15 April 2024

Two GPs failed to diagnose diabetes in a child, says HDC

Two general practitioners of a medical centre overlooked the abnormal urine results of a 4-year-old girl, thus, failed to diagnosis diabetes.

The Health and Disability Commissioner in its report found the two GPs breached the Code of Health and Disability Services Consumers’ Rights (the Code) in their care of this child.

The young girl was seen by the two doctors over two separate appointments in November 2020. In both consecutive consultations, the girl’s abnormal urine results, obtained by triage nurses, were overlooked. The child’s parents were also not informed about the concerning results. These omissions led to a delay in the girl being diagnosed with type 1 diabetes.

The girl presented to another doctor a few days later and was diagnosed with type 1 diabetes and referred to hospital for treatment. The delayed diagnosis caused significant stress for the girl’s family.

Delayed Diabetes diagnosis
Omissions by GPs led to delay in diagnosis (Photo for representation only)

The Deputy Commissioner, Dr Vanessa Caldwell found that by failing to appropriately review and act on the abnormal urine results both doctors breached Right 4(1) of the Code, which gives consumers the right to services of an appropriate standard.

“The accepted practice is for a GP to review triage observations as part of patient assessment,” said Dr Caldwell. “I am critical that both doctors overlooked the urine results during their appointments with the girl. In my view, the doctors’ omissions led to a delay in the girl being diagnosed with type 1 diabetes.”

In her findings, Dr Caldwell noted that while the medical centre is also responsible for providing services in accordance with the Code, the deficiencies in the doctors’ care were individual clinical failures. However, she did make an adverse comment about the company’s triage guidelines. “I am concerned that the triage guidelines in place at the time were not sufficiently clear to guide nursing staff to appropriately respond to a child at risk,” Dr Caldwell said.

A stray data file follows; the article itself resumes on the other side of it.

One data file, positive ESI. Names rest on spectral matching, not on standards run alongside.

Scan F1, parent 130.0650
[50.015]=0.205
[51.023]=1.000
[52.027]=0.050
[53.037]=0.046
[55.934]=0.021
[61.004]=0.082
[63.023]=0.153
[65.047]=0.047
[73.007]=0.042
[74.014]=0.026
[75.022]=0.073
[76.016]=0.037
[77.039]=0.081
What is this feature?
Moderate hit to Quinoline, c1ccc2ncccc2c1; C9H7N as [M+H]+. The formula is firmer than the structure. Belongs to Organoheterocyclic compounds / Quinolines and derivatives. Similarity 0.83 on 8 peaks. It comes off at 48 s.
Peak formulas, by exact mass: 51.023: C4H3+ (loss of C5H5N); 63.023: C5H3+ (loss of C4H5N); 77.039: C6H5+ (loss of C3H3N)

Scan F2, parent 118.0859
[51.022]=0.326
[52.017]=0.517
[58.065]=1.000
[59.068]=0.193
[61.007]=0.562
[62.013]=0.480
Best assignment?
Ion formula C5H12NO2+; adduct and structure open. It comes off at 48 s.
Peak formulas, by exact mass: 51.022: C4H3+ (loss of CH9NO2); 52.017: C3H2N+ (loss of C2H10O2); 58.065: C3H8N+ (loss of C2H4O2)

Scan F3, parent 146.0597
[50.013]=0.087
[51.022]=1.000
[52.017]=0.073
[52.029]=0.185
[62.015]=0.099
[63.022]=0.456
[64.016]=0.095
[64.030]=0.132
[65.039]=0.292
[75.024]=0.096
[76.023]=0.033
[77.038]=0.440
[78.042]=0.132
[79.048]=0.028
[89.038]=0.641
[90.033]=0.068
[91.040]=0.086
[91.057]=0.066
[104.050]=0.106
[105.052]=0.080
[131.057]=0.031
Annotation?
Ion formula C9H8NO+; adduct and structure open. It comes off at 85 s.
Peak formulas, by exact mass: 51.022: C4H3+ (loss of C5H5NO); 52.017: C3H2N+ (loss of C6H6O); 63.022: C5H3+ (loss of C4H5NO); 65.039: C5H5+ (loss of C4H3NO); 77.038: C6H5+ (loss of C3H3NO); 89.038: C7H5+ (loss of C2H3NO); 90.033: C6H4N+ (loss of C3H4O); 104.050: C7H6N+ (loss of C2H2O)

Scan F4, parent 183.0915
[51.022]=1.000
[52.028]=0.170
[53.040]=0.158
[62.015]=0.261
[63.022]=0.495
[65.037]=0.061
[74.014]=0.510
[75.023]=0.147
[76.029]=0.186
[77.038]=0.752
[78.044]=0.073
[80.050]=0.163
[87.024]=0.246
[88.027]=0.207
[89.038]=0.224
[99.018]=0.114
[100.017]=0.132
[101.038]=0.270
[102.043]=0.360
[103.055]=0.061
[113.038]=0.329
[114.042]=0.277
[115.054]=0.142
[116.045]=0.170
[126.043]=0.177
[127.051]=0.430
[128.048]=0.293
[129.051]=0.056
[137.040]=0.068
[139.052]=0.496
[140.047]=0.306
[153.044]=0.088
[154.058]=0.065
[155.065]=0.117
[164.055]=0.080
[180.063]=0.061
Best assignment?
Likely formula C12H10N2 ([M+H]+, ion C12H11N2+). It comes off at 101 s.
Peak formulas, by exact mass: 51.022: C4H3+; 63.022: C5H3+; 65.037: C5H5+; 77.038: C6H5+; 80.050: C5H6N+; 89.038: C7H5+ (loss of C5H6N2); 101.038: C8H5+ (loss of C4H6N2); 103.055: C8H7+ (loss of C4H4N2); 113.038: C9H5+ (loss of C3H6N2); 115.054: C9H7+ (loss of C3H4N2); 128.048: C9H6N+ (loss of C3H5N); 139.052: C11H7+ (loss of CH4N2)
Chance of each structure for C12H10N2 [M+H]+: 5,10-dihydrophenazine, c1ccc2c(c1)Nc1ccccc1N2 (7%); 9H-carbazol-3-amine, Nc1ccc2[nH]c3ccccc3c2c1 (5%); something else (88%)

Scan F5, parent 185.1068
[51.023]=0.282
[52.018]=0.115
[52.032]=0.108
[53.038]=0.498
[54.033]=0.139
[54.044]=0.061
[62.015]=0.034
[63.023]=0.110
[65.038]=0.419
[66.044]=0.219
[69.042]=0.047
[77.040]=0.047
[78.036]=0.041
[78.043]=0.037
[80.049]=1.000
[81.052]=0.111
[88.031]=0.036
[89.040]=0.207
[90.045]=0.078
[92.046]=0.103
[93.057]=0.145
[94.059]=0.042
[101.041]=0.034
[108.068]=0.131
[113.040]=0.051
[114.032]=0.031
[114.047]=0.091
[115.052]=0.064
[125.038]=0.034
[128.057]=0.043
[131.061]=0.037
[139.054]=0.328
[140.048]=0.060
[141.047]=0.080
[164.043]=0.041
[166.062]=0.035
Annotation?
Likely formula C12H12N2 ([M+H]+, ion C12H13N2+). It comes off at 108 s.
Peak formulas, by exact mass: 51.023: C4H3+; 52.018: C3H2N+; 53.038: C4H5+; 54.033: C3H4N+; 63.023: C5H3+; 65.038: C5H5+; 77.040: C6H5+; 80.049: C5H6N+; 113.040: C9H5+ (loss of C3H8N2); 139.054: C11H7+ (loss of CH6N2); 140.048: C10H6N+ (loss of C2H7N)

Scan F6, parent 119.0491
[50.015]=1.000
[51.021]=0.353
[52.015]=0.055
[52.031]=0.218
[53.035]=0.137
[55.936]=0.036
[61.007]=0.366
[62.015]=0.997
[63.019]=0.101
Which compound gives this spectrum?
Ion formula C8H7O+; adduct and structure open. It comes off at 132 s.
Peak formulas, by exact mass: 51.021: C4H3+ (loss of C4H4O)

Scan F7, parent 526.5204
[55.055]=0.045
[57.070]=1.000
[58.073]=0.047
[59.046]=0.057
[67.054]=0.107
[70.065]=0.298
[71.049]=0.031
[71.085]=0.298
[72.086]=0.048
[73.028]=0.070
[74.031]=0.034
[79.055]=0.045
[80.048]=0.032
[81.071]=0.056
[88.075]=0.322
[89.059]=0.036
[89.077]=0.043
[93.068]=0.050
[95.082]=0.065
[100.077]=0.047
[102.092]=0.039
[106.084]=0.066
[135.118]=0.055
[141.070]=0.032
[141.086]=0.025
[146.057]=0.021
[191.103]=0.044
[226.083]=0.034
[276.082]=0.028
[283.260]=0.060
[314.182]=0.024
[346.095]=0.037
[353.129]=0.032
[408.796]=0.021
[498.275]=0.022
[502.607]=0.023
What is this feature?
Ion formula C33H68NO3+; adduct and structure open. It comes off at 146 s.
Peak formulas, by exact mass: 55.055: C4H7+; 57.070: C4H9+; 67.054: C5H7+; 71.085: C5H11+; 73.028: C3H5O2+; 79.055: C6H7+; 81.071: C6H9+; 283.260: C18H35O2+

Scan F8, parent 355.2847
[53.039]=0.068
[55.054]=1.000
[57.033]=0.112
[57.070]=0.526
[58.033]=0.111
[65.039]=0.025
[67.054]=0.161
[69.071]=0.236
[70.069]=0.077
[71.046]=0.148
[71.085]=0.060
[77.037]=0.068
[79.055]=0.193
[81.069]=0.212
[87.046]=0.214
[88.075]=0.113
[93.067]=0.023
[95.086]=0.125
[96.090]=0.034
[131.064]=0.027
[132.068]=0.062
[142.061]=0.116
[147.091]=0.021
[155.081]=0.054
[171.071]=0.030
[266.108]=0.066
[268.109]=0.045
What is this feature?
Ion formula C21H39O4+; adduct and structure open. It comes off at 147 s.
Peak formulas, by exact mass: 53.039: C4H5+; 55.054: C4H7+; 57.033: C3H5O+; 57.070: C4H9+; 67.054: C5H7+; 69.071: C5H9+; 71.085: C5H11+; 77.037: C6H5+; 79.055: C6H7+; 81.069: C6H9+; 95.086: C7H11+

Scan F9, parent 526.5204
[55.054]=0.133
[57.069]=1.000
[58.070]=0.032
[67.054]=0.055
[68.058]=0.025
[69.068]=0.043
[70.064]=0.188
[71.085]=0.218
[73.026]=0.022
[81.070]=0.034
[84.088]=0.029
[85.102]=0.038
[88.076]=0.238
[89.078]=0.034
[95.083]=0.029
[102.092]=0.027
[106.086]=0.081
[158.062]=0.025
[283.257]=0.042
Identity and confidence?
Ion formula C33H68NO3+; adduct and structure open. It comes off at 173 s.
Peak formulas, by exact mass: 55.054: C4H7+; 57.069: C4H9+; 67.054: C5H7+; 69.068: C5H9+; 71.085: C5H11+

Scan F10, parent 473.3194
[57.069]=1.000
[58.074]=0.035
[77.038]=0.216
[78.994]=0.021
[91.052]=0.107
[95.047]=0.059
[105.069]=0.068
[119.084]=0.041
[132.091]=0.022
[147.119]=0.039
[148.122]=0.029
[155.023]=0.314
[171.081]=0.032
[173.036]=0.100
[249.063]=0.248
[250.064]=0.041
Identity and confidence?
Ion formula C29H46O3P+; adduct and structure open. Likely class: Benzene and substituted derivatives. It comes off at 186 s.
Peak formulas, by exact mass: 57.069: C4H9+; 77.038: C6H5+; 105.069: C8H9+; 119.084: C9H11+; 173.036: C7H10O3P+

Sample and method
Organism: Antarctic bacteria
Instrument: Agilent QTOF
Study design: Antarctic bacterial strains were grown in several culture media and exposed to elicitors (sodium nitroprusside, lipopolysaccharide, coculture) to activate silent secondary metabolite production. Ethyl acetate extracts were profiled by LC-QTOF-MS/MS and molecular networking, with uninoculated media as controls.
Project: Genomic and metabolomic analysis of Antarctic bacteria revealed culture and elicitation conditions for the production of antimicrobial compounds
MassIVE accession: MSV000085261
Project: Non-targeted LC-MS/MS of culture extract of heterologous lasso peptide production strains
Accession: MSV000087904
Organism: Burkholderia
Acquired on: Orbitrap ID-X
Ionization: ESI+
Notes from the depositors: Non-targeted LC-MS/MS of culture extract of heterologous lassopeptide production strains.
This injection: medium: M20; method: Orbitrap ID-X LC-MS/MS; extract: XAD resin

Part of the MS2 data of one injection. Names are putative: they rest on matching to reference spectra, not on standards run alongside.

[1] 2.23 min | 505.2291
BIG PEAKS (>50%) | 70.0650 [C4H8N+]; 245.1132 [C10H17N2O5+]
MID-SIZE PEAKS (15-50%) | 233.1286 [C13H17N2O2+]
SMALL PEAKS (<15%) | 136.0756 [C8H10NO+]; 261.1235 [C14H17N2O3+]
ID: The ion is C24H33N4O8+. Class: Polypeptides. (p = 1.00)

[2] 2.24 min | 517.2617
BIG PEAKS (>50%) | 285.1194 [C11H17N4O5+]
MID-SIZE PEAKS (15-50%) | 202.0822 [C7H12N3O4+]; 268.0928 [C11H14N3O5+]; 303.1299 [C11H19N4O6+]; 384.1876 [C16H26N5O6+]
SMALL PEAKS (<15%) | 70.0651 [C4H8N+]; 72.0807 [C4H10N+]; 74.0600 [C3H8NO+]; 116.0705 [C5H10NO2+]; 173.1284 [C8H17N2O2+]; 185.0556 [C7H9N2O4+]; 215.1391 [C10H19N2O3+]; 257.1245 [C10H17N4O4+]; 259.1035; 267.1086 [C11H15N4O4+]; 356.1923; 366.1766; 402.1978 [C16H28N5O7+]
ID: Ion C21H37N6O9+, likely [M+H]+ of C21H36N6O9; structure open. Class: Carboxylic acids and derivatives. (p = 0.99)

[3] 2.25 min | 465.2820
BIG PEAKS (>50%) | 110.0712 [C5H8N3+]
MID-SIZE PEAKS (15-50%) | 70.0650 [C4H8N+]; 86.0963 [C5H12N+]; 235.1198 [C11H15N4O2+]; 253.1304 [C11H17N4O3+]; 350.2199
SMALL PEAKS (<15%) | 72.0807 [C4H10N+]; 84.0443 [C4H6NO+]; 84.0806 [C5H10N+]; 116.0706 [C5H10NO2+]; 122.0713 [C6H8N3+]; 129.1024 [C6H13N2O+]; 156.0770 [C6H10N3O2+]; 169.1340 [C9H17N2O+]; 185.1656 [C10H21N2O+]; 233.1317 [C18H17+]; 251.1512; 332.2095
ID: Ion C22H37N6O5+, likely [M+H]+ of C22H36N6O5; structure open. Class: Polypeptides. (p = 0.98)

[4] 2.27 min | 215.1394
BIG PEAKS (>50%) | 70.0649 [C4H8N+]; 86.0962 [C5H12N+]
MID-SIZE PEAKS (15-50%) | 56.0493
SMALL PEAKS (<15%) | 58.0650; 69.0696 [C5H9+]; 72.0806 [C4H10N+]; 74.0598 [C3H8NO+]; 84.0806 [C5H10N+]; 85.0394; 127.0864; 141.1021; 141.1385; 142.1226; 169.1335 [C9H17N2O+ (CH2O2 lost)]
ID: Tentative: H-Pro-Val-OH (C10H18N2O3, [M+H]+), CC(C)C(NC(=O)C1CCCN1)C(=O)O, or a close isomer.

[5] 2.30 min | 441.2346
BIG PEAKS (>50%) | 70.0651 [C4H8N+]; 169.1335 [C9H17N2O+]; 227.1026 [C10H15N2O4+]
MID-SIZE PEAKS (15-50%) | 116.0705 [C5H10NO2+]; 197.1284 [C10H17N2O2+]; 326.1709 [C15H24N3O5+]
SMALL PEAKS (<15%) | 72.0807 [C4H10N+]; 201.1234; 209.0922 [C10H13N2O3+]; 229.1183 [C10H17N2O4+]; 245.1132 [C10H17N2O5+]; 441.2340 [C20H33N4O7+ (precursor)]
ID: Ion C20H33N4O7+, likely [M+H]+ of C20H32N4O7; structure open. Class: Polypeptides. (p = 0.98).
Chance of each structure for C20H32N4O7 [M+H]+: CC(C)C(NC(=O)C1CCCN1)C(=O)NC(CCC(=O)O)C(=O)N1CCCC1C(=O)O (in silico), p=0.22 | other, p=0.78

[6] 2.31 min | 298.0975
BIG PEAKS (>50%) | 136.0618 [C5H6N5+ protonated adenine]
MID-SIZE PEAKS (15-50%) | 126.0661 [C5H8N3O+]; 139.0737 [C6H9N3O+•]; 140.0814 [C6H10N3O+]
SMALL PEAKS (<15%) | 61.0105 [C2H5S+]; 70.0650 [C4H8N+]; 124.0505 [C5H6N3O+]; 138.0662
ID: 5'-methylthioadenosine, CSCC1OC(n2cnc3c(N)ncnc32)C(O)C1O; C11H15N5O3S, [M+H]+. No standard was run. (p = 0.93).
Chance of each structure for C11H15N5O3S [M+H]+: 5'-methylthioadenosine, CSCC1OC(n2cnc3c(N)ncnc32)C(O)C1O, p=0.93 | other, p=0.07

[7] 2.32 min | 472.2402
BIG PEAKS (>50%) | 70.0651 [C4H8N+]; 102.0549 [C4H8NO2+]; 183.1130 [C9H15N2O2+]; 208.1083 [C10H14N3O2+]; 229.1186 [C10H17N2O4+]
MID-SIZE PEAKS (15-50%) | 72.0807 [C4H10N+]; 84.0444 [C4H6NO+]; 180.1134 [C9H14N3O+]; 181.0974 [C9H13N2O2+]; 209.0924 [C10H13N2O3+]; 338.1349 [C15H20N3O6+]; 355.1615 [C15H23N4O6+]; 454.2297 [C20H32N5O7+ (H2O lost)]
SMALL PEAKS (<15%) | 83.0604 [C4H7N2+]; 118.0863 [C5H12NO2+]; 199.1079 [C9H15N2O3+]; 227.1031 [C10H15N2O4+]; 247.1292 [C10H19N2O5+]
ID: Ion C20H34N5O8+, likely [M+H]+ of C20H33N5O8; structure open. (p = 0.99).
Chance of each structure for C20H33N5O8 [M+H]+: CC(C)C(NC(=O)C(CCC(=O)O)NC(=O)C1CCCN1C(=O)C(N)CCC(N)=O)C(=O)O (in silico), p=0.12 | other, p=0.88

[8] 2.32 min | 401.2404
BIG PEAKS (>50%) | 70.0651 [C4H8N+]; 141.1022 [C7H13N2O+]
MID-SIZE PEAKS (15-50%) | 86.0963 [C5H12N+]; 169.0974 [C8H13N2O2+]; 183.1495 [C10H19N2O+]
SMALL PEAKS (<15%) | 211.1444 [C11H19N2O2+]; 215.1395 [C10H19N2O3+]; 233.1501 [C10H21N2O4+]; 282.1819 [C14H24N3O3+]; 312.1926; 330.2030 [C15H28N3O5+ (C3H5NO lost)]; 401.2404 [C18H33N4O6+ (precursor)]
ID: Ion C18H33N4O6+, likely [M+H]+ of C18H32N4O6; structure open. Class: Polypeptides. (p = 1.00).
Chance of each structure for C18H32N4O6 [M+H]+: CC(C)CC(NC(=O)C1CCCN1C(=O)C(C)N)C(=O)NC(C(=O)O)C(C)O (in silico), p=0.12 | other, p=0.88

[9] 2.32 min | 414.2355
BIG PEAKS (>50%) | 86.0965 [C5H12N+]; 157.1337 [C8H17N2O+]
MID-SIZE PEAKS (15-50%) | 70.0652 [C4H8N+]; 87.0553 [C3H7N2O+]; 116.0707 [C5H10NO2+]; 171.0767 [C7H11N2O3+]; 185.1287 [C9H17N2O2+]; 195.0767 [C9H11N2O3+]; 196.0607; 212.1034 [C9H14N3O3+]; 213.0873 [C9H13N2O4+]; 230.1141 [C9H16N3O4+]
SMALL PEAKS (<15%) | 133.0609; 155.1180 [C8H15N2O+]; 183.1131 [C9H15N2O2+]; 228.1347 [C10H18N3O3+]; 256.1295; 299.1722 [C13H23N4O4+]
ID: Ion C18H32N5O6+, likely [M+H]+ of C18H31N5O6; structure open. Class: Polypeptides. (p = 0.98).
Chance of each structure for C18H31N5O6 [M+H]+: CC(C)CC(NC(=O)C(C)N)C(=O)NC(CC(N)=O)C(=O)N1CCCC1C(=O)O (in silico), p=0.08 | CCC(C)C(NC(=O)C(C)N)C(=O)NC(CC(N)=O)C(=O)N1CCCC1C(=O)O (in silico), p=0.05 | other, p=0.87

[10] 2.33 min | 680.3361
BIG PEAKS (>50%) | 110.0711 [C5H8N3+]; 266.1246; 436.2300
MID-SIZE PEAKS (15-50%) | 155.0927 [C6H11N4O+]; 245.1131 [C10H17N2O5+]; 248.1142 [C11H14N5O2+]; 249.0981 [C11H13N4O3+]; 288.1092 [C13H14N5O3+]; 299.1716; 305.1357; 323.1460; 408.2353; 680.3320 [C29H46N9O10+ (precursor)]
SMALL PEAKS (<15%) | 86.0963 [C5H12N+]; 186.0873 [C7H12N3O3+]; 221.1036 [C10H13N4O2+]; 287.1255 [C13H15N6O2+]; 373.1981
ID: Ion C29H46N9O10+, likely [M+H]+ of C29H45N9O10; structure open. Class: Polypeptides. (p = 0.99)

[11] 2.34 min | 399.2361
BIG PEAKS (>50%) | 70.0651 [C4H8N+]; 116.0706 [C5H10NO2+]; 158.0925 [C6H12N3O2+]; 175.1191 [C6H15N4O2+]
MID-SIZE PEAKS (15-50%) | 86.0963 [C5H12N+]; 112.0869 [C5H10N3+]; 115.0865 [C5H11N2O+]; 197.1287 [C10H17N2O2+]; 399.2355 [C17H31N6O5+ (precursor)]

“Nonetheless, guidelines should not replace clinical judgement and critical thinking. Regardless of the adequacy of the guidelines in place at the time, I am most concerned that two doctors at the centre failed to look at the urine test results, despite the results being available for their perusal.”

Dr Caldwell recommended that both doctors provide a written apology to the family for the breaches in care. She also made a number of recommendations to the medical centre, including that they provide HDC updates regarding changes to triage resources and the effectiveness of those changes and that they use the HDC report to share lessons and educate staff.

“I acknowledge that the medical centre, and the doctors have altered their practice (including introducing a Paediatric Early Warning Score) to prevent any further omissions, and have created new policies and tools to better identify risk to its younger patients,” Dr Caldwell said.  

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